- Case Studies
- Using ICTs to Link Spatial Planning and Management Approaches for Coastal, River Basin, and Marine Areas
Using ICTs to Link Spatial Planning and Management Approaches for Coastal, River Basin, and Marine Areas
Table 1. Tools of Integrated Coastal Area and River Basin Management (Coccossis et al. 1999)
Figure 1. Boundary delimitation (functional zoning) of the Peter the Great Bay coastal zone (NOWPAP POMRAC 2010).
Figure 2. Elements of a biodiversity management framework for marine and coastal areas through marine and coastal protected areas (MCPA). Source: UNEP/CBD/SBSTTA
Effective spatial planning in coastal areas requires the capabilities of several key ICTs. Spatial analysis and zoning are generally conducted using Geographic Information System (GIS) platforms. Remote sensing data (e.g. satellite imagery) is often used to supplement existing data during the planning process, as well as monitor changes over time. Finally, information management tools (data portals, databases, data analysis tools) and decision-support systems provide critical input for the integrated management of marine, river basin, and coastal areas.
Geographical Scope Description
Coastal areas are typically characterized by the convergence of high-value ecosystems and concentrated human impacts. On one hand, some of the most important aquatic ecosystems (e.g. deltas, estuaries, lagoons) are located here. On the other hand, coastal zones host many of the most urbanized areas, together with intense economic and industrial activity.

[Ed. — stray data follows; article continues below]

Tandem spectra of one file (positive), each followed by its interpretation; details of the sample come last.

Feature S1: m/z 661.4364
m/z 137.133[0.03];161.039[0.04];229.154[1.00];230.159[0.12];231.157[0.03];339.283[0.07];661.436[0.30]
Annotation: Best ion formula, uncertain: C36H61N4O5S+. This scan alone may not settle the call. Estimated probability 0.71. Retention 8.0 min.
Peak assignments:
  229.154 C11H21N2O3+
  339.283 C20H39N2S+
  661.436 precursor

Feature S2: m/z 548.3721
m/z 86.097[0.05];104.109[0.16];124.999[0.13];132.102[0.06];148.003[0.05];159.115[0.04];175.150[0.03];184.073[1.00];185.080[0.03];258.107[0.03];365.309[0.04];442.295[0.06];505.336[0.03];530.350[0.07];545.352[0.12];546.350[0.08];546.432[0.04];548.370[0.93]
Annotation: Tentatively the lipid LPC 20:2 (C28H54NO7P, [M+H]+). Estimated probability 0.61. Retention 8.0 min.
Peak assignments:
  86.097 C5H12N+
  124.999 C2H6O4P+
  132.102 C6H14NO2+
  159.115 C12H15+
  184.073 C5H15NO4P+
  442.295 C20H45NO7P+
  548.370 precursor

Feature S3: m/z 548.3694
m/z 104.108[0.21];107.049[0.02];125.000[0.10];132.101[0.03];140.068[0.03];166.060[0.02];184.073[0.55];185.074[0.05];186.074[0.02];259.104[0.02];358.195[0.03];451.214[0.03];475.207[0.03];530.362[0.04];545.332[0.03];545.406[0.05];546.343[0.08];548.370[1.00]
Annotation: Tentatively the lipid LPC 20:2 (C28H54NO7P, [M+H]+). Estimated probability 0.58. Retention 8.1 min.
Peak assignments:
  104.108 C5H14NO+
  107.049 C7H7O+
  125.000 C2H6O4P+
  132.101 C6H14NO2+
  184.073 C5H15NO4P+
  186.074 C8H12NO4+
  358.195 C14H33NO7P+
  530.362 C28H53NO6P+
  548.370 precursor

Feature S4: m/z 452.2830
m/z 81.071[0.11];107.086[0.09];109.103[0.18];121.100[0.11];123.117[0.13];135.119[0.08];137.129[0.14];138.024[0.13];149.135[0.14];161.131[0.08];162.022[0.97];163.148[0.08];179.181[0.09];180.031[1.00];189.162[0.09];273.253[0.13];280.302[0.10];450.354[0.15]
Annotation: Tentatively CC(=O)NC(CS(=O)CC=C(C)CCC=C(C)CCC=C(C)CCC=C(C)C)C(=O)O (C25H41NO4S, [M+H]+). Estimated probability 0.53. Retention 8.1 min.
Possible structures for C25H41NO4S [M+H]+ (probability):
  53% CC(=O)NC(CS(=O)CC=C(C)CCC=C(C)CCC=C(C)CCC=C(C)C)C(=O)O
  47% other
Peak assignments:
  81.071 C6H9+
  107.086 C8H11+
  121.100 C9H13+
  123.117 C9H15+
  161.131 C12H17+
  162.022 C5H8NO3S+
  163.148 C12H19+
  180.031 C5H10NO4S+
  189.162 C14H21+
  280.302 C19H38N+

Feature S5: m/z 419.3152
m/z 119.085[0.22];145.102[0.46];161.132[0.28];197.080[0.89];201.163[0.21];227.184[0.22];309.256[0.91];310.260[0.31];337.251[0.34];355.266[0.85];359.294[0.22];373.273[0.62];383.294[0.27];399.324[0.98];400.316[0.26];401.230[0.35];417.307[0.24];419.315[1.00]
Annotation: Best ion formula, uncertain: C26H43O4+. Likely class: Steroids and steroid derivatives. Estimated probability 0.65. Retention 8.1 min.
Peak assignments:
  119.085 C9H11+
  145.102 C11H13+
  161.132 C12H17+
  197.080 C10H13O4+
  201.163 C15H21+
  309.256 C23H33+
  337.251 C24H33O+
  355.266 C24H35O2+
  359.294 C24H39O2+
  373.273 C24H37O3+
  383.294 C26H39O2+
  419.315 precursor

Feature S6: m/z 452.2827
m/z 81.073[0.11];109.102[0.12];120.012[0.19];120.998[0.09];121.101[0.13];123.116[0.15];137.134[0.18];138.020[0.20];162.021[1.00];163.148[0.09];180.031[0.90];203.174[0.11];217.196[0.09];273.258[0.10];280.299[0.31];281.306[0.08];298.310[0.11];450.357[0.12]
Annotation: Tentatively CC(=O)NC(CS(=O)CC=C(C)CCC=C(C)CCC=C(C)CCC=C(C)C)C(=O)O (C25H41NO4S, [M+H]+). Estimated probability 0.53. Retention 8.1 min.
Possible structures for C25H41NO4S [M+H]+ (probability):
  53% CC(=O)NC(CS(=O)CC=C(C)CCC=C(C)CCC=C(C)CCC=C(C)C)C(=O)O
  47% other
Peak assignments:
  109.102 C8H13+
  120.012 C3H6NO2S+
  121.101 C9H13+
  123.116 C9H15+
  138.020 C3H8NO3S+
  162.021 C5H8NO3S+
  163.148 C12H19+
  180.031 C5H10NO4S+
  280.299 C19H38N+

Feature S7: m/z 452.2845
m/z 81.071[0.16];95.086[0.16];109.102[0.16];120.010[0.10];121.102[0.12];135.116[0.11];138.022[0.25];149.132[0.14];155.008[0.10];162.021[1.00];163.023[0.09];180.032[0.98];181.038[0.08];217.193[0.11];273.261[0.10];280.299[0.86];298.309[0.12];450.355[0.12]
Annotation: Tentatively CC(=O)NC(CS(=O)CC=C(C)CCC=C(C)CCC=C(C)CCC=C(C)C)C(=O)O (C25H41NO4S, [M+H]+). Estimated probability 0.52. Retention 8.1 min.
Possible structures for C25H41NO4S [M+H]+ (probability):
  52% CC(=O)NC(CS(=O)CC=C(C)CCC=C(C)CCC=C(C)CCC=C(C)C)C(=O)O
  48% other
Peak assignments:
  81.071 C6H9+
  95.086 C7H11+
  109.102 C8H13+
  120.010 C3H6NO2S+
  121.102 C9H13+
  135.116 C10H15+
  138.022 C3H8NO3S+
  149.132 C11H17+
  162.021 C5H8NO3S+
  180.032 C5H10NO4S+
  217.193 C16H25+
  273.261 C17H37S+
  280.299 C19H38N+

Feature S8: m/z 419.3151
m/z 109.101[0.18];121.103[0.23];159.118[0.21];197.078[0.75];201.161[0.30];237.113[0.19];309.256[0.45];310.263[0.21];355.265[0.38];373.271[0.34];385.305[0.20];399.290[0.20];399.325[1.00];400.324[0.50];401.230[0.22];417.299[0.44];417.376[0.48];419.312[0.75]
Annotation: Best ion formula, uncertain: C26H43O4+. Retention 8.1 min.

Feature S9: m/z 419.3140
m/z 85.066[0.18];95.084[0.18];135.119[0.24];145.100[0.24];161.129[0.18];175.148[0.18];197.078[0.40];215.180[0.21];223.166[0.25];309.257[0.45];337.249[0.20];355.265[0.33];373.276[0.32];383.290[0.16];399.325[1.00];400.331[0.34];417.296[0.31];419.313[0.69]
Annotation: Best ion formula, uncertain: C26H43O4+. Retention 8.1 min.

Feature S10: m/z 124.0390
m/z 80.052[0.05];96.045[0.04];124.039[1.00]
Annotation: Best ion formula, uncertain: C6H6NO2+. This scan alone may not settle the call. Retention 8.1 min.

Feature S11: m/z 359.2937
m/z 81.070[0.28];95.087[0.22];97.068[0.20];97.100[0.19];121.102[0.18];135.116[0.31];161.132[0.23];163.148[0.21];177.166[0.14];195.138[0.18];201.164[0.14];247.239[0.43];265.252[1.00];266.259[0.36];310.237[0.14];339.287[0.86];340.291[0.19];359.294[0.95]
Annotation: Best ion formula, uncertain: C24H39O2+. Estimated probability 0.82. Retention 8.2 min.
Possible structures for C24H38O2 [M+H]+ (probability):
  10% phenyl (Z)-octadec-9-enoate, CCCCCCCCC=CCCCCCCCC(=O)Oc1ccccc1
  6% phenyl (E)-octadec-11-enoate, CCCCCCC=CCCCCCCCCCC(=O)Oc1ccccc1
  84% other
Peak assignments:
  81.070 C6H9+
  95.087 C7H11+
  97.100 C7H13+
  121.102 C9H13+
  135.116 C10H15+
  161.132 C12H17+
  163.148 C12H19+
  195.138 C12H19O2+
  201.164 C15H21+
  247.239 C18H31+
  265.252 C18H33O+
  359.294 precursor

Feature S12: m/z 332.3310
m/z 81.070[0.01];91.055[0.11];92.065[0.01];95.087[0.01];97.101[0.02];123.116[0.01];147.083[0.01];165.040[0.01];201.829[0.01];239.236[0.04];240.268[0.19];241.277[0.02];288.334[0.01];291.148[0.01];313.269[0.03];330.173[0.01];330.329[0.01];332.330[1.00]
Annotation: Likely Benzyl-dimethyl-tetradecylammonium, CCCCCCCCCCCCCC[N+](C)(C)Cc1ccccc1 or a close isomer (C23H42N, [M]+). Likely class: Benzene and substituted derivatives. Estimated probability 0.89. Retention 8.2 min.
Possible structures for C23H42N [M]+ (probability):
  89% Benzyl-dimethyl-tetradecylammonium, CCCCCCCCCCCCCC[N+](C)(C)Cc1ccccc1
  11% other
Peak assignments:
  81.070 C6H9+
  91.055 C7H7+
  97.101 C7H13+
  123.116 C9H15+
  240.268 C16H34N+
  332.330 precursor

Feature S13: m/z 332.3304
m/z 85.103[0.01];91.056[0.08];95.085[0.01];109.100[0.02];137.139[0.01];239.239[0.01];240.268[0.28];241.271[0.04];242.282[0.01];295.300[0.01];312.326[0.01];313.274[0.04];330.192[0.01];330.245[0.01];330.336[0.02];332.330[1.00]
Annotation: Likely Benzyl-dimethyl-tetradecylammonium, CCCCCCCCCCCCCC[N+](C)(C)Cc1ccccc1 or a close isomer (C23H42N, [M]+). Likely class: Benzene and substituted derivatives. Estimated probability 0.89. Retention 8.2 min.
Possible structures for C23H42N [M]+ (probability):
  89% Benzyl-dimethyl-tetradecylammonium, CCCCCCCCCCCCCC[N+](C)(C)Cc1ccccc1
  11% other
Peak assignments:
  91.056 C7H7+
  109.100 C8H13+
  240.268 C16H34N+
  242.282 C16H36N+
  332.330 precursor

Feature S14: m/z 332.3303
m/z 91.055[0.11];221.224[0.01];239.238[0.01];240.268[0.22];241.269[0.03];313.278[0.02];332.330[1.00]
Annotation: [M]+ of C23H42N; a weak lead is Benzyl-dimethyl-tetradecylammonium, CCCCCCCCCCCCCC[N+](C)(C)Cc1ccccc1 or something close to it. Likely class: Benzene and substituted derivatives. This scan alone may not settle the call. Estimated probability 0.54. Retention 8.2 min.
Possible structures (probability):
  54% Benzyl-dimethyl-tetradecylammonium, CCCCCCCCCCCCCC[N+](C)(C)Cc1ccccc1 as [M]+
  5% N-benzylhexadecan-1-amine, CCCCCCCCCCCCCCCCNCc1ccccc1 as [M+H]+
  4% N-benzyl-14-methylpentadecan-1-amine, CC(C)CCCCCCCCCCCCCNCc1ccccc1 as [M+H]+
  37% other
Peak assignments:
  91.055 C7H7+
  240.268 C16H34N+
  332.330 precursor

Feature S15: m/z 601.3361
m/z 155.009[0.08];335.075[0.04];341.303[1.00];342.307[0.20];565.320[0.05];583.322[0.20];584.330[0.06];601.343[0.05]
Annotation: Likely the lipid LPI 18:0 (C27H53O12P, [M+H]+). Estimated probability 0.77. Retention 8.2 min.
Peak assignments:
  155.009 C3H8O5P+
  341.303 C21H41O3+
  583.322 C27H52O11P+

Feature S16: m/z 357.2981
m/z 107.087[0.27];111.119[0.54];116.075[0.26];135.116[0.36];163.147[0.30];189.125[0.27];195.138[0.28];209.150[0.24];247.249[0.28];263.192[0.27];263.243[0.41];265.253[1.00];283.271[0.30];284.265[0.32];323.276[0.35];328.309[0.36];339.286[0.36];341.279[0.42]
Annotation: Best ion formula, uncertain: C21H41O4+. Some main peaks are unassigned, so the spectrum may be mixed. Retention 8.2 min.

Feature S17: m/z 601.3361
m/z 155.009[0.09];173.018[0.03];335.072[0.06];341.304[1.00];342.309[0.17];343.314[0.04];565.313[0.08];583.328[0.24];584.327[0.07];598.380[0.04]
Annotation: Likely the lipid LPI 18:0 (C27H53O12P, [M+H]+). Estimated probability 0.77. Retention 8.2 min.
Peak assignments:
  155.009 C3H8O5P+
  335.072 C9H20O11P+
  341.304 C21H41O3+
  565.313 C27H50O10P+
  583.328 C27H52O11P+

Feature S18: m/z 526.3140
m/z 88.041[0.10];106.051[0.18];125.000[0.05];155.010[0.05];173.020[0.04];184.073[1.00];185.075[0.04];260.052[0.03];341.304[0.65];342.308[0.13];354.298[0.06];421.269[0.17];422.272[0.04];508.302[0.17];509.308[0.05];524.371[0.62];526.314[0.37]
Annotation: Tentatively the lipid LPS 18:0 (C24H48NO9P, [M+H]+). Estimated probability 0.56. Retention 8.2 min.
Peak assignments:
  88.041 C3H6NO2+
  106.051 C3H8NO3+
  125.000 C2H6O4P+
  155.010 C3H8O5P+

Problem Description / Relevance to Water Security
Coastal zone pressures cannot be effectively assessed within a geographic coverage limited to coastal zones: both upstream activities at river basin level and marine activities impact environmental conditions in the coastal area. The latter are also naturally shaped by the material and energy transfers between coastal and surrounding ecosystems (e.g. sediment transport, water quality, storm surges, river discharge, floods). Therefore, critical objectives of the environmental planning process (mineral, energy and living resources, waste disposal and pollution prevention, infrastructure development, tourism and recreation, etc.) for the wider coastal area can only be assessed within a wider, integrated framework.
ICT Application / Outcome
Integrated approaches to managing resources, pressures and impacts, have received considerable attention at river basin (Integrated River Basin Management / IRBM) and coastal area (Integrated Coastal Zone Management / ICZM) levels, within the overall framework of Integrated Water Resources Management (IWRM). Recognizing the need to further expand and harmonize land and marine management strategies, functional linkages between coastal, marine and river basin areas are targeted by additional instruments under Integrated Coastal Area and River Basin Management (ICARM) and Integrated Marine and Coastal Area Management (IMCAM). In order to understand the overlap but also differences between these approaches, it is useful to recognize them as environmental planning frameworks focusing on the interface between natural and human ecosystems, varying in the spatial and temporal scale of patterns of interest.
Taking ICARM as an example, we can list its implementation instruments under three large categories which are relevant for all other integrated approaches (Coccossis et al. 1999):
- Information management;
- Plan development;
- Plan implementation.
ICTs for integrated environmental planning
Table 1 provides an overview of the typical tools available for each stage of the environmental planning process of ICARMs. We can easily notice that a majority of tools available to support information management and plan development are largely dependent on ICTs introduced in the technology chapter: